Thinking Right’s weekend free-for-all. Pick a topic:
● The former chief operating officer for the DeKalb schools, the woman responsible for the system’s nuts-and-bolts financial details, neglects one teensy-weensy detail about her own life. Patricia Pope said she was “unknowingly” still married when she nuptialized the architect to whom she is suspected of steering school construction contracts. One doesn’t remember buying an extra wrench — not ordinarily taking an extra husband.
● Remember the 1989 spectacle of former House Ways and Means chairman Dan Rostenkowski being chased down the street by angry seniors objecting to the Medicare Catastrophic Coverage Act of 1988? We’ll see that all over the country if tone-deaf Democrats ignore the nation’s opposition and proceed to pass ObamaCare — especially if House Speaker Nancy Pelosi attempts a procedural end-run around the Constitution.
● The AJC’s Washington correspondent, Bob Keefe, notes that two of Georgia’s House Democrats are undecided on what all media insists on calling health care “reform.” That’d be U.S. Reps. John Barrow of Savannah and Sanford Bishop of Albany. In ordinary times, both would be in safe seats. Not now. Pollsters warn that, given public anger, the president and congressional leaders could defeat enough red state Democrats to flip the House. Other Georgia Democrats voting for the “reform” are in safe districts. Not the “B” boys.
● Hospital officials at the Cleveland Clinic in Ohio dispute the cancer-patient claim repeatedly cited by President Barack Obama that without health care “reform” she’d have to “choose between her home and her health insurance.” Most likely, she’s eligible for Medicaid, regardless of the outcome of ObamaCare. The problem repeatedly with individual stories used to justify an expansion of state and federal programs is that they’re always one critical unrevealed fact shy of full disclosure.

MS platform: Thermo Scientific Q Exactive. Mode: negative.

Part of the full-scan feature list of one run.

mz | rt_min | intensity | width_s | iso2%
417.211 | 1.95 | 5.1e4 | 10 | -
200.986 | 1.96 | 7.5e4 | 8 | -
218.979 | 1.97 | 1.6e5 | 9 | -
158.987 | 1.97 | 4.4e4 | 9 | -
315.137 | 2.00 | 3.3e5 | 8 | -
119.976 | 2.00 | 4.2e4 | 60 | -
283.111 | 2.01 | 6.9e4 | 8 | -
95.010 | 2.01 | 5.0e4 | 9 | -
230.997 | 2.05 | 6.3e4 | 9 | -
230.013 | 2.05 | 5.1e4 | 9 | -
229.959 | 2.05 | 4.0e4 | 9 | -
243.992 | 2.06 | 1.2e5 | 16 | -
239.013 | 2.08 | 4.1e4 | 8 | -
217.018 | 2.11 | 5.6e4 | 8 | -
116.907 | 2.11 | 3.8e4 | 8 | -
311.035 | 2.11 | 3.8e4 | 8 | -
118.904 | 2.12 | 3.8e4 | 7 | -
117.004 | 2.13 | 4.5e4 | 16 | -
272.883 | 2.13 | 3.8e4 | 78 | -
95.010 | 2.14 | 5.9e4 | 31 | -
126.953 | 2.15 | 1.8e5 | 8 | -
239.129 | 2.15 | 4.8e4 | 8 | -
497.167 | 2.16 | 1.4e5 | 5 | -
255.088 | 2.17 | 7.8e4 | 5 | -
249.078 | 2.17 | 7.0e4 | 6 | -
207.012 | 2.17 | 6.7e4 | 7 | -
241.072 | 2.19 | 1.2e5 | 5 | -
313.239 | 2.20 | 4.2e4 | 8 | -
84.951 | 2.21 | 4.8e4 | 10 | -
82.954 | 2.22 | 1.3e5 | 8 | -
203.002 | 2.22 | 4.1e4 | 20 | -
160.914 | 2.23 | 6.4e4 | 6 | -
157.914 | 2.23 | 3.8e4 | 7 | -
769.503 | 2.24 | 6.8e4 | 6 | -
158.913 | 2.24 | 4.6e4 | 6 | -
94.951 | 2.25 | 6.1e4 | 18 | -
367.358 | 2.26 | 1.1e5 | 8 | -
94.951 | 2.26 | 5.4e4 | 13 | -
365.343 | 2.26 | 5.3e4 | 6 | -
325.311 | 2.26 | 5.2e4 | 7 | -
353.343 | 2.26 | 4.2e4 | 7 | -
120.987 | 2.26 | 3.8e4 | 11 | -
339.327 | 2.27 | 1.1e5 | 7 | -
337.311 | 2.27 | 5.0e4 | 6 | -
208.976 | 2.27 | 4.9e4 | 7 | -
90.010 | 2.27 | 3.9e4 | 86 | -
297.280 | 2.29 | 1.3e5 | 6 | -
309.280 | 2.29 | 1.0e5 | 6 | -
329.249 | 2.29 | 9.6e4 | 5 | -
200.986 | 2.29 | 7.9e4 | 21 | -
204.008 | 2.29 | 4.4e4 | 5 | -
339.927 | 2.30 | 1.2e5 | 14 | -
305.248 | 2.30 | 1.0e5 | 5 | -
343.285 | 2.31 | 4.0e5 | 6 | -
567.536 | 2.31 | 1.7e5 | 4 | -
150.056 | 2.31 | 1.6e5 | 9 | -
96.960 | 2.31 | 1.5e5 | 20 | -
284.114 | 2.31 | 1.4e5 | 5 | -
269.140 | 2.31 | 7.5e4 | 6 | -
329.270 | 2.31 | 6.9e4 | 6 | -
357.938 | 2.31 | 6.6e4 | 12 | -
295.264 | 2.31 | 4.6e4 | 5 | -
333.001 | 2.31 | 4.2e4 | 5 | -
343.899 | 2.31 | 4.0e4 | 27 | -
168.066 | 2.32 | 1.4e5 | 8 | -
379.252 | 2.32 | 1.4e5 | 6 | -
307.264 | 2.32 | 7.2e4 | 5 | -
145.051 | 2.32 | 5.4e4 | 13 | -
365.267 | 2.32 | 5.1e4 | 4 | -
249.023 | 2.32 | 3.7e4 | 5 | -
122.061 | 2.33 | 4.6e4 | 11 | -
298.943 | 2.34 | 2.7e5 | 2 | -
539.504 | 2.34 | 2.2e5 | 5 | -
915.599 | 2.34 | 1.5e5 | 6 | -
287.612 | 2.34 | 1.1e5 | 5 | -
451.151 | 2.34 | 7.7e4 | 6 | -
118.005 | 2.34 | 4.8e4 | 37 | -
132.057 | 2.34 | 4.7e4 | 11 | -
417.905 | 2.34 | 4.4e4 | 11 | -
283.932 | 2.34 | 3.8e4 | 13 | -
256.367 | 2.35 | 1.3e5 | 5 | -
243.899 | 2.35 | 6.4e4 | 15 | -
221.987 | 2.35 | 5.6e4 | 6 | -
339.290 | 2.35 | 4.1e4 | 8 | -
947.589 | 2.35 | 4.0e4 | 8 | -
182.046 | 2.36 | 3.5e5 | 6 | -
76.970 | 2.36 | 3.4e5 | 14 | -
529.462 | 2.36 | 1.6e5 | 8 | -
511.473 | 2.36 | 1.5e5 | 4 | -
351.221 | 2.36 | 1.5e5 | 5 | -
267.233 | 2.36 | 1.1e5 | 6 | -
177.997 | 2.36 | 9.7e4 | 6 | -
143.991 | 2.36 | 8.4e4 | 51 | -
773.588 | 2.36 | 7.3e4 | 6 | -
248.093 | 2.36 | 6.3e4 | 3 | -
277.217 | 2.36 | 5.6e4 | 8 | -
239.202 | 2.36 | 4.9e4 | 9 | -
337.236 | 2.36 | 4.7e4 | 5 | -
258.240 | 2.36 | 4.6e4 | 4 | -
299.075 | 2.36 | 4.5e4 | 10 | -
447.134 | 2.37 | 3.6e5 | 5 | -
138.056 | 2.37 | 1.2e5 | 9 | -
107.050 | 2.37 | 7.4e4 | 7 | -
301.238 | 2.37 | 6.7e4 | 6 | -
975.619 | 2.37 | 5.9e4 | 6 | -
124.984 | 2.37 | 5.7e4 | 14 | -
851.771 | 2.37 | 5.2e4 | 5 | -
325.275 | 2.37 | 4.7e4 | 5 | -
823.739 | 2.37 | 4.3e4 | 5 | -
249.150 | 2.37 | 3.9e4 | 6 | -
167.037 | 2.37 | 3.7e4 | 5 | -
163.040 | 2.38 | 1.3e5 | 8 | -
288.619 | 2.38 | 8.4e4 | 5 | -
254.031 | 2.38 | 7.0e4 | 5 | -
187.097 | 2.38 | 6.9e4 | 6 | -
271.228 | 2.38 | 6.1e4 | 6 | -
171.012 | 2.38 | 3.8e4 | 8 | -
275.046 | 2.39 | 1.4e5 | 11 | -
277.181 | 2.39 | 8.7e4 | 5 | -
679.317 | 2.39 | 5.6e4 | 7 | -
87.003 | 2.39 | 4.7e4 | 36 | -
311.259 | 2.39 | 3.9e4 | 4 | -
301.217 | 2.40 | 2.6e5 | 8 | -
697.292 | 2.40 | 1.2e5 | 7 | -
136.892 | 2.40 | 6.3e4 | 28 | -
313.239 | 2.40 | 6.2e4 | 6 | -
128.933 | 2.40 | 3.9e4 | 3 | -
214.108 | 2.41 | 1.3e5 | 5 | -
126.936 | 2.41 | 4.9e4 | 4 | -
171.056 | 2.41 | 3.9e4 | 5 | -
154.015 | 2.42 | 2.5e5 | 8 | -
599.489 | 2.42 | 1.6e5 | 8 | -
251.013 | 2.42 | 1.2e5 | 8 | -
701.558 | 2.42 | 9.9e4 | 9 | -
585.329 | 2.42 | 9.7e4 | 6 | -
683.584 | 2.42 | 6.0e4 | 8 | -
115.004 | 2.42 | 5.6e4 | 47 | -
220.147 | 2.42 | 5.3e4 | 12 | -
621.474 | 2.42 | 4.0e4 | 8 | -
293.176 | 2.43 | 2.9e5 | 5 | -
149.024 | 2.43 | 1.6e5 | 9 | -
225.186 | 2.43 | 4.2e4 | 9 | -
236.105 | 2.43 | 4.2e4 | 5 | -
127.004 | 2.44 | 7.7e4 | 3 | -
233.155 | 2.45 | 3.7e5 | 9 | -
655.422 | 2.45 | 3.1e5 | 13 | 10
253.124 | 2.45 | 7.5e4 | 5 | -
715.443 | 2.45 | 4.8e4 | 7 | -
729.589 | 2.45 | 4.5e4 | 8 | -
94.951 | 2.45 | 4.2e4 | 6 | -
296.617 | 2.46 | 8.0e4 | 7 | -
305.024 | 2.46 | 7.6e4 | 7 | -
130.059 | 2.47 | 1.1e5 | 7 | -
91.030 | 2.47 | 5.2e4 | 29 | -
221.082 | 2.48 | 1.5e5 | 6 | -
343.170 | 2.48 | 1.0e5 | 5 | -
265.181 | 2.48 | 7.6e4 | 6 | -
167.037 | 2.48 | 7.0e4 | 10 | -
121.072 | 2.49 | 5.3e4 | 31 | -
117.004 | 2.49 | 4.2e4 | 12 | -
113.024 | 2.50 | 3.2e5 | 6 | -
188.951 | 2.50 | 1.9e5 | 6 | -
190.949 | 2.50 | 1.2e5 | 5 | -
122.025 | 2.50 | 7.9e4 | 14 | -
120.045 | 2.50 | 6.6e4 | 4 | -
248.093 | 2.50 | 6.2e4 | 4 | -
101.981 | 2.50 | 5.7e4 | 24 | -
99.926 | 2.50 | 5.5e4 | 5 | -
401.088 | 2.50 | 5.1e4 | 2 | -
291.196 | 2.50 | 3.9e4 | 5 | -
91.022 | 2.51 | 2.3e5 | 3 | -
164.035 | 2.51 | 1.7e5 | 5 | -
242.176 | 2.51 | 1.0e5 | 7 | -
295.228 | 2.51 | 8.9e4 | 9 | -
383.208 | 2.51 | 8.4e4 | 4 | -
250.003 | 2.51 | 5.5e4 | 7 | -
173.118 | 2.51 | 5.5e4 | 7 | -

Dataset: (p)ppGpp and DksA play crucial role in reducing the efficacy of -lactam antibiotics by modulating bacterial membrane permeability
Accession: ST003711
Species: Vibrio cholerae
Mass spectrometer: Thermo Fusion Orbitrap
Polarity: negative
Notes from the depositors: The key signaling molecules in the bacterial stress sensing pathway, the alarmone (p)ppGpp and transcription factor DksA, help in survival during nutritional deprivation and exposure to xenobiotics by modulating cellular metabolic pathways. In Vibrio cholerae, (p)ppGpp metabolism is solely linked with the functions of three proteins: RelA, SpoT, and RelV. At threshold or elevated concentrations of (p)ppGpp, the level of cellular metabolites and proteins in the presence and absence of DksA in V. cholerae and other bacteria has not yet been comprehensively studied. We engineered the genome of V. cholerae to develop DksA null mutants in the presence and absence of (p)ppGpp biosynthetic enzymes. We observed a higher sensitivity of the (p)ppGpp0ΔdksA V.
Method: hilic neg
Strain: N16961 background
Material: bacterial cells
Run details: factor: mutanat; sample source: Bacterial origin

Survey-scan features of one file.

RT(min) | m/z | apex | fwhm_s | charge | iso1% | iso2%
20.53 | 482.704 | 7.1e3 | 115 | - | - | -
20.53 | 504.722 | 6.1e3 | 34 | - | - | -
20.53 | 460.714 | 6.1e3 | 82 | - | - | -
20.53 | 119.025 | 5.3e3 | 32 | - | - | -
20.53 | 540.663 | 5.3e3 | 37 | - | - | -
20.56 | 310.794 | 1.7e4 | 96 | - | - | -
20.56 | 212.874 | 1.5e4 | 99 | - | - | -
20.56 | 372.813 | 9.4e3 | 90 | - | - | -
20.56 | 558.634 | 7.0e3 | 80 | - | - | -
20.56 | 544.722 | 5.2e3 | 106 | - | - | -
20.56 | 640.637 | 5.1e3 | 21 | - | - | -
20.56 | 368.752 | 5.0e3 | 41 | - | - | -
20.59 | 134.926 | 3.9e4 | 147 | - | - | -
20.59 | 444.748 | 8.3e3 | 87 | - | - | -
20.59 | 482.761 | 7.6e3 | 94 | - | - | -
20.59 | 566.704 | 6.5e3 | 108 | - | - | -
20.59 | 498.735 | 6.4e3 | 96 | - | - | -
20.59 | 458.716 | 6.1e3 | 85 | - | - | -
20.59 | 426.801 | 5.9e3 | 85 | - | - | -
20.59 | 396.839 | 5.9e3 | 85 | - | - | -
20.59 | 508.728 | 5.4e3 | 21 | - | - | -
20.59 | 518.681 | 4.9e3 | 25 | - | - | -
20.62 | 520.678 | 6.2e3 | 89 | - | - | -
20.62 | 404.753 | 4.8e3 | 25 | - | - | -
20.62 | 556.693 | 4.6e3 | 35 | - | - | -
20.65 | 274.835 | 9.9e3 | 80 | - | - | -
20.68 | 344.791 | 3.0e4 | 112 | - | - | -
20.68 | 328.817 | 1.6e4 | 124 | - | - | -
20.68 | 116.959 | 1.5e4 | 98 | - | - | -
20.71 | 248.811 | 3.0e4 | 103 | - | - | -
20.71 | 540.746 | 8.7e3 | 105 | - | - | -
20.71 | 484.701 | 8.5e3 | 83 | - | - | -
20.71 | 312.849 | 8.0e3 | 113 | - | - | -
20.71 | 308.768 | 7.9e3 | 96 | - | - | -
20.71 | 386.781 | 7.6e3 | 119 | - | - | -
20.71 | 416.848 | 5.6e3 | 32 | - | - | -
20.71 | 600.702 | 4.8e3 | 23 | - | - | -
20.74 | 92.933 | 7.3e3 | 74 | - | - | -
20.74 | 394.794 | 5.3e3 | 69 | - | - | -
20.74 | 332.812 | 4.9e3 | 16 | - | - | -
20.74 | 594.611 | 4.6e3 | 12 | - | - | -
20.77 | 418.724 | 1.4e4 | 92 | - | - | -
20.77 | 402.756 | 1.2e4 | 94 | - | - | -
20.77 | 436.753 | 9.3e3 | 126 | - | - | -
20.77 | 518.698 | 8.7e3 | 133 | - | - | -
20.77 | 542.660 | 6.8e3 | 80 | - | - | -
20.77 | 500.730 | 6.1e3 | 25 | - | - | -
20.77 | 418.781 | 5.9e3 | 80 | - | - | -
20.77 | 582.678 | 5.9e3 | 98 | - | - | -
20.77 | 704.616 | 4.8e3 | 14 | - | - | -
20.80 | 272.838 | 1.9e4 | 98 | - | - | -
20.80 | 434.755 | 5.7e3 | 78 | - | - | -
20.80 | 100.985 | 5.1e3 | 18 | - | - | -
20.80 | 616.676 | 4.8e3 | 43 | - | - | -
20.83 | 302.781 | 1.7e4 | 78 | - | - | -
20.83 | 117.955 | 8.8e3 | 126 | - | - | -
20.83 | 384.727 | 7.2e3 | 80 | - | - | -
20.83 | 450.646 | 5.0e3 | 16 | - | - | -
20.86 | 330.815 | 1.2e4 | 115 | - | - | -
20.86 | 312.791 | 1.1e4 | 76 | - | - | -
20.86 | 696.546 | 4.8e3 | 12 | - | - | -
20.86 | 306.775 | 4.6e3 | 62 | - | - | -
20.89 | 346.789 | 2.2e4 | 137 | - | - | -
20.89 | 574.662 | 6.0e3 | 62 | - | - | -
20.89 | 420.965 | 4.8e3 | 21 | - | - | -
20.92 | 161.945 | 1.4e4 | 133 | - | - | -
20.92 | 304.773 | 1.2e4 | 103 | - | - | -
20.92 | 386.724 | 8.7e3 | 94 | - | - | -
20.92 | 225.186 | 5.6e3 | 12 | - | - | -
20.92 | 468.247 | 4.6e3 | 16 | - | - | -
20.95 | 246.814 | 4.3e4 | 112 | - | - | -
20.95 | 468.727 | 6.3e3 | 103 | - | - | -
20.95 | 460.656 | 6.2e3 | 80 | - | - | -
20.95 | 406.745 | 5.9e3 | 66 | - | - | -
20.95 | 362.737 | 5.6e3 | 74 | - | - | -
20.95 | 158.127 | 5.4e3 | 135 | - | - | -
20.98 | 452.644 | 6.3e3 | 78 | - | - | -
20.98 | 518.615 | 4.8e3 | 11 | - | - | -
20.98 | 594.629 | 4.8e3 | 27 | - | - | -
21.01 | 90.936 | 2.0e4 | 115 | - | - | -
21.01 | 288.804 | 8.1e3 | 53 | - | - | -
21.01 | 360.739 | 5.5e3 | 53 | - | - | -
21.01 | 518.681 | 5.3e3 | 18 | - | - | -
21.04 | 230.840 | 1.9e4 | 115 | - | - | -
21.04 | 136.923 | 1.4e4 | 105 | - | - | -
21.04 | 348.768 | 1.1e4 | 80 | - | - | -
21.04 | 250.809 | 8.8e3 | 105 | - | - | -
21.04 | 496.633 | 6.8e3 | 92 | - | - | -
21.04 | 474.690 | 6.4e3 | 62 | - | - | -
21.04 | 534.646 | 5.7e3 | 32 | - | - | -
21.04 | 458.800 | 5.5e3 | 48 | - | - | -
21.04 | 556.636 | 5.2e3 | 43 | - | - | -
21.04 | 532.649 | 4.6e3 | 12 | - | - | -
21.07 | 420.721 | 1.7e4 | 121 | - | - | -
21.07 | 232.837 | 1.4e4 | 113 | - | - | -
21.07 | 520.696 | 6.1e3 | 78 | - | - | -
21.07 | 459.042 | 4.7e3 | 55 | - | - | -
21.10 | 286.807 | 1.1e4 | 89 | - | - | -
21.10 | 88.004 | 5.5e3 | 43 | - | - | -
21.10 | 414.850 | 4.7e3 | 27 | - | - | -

● Great ideas from a seven-member task force appointed by Lt. Gov. Casey Cagle to identify future economies in state government. One obvious way is to reduce payroll. While revenues dropped 23 percent over the past year, they note, payroll dropped by 7 percent. The top-rated reason that politicians raise taxes is to avoid staff layoffs. The task force identifies $3 billion in possible savings, though some are “politically unviable,” says Cagle. “Politically unviable” proposals require determined and visionary leaders who make the effort to sell their ideas to voters.
● Sandy Springs officials demonstrate one of the sterling features of hiring private contractors to perform public services. With a year to go before its contract with Colorado-based CH2M Hill expires, officials are exploring possible changes, including contracting with several firms rather than just one. Two points: One is that with privatization, government can “fire” one provider deemed to be too expensive or not to be performing adequately and hire another. The other, more important, is that the pension costs, which are crippling Atlanta and other governments, are contained in the contracts. No hidden, embedded costs for the grandchildren to pay off.
● Really, we all should get together in a huge American confab and agree that “victims” who materialize subsequent to major news events — the Toyota recall, for example — and those whose “harm” tends to confirm a popular bigotry stereotype, are probably bogus. We should also require that those who gather to protest cuts in public services should be paying 50 percent of the cost of providing it. (We’ll also consider waiving a requirement for college students that their protest signs have to be grammatically correct.)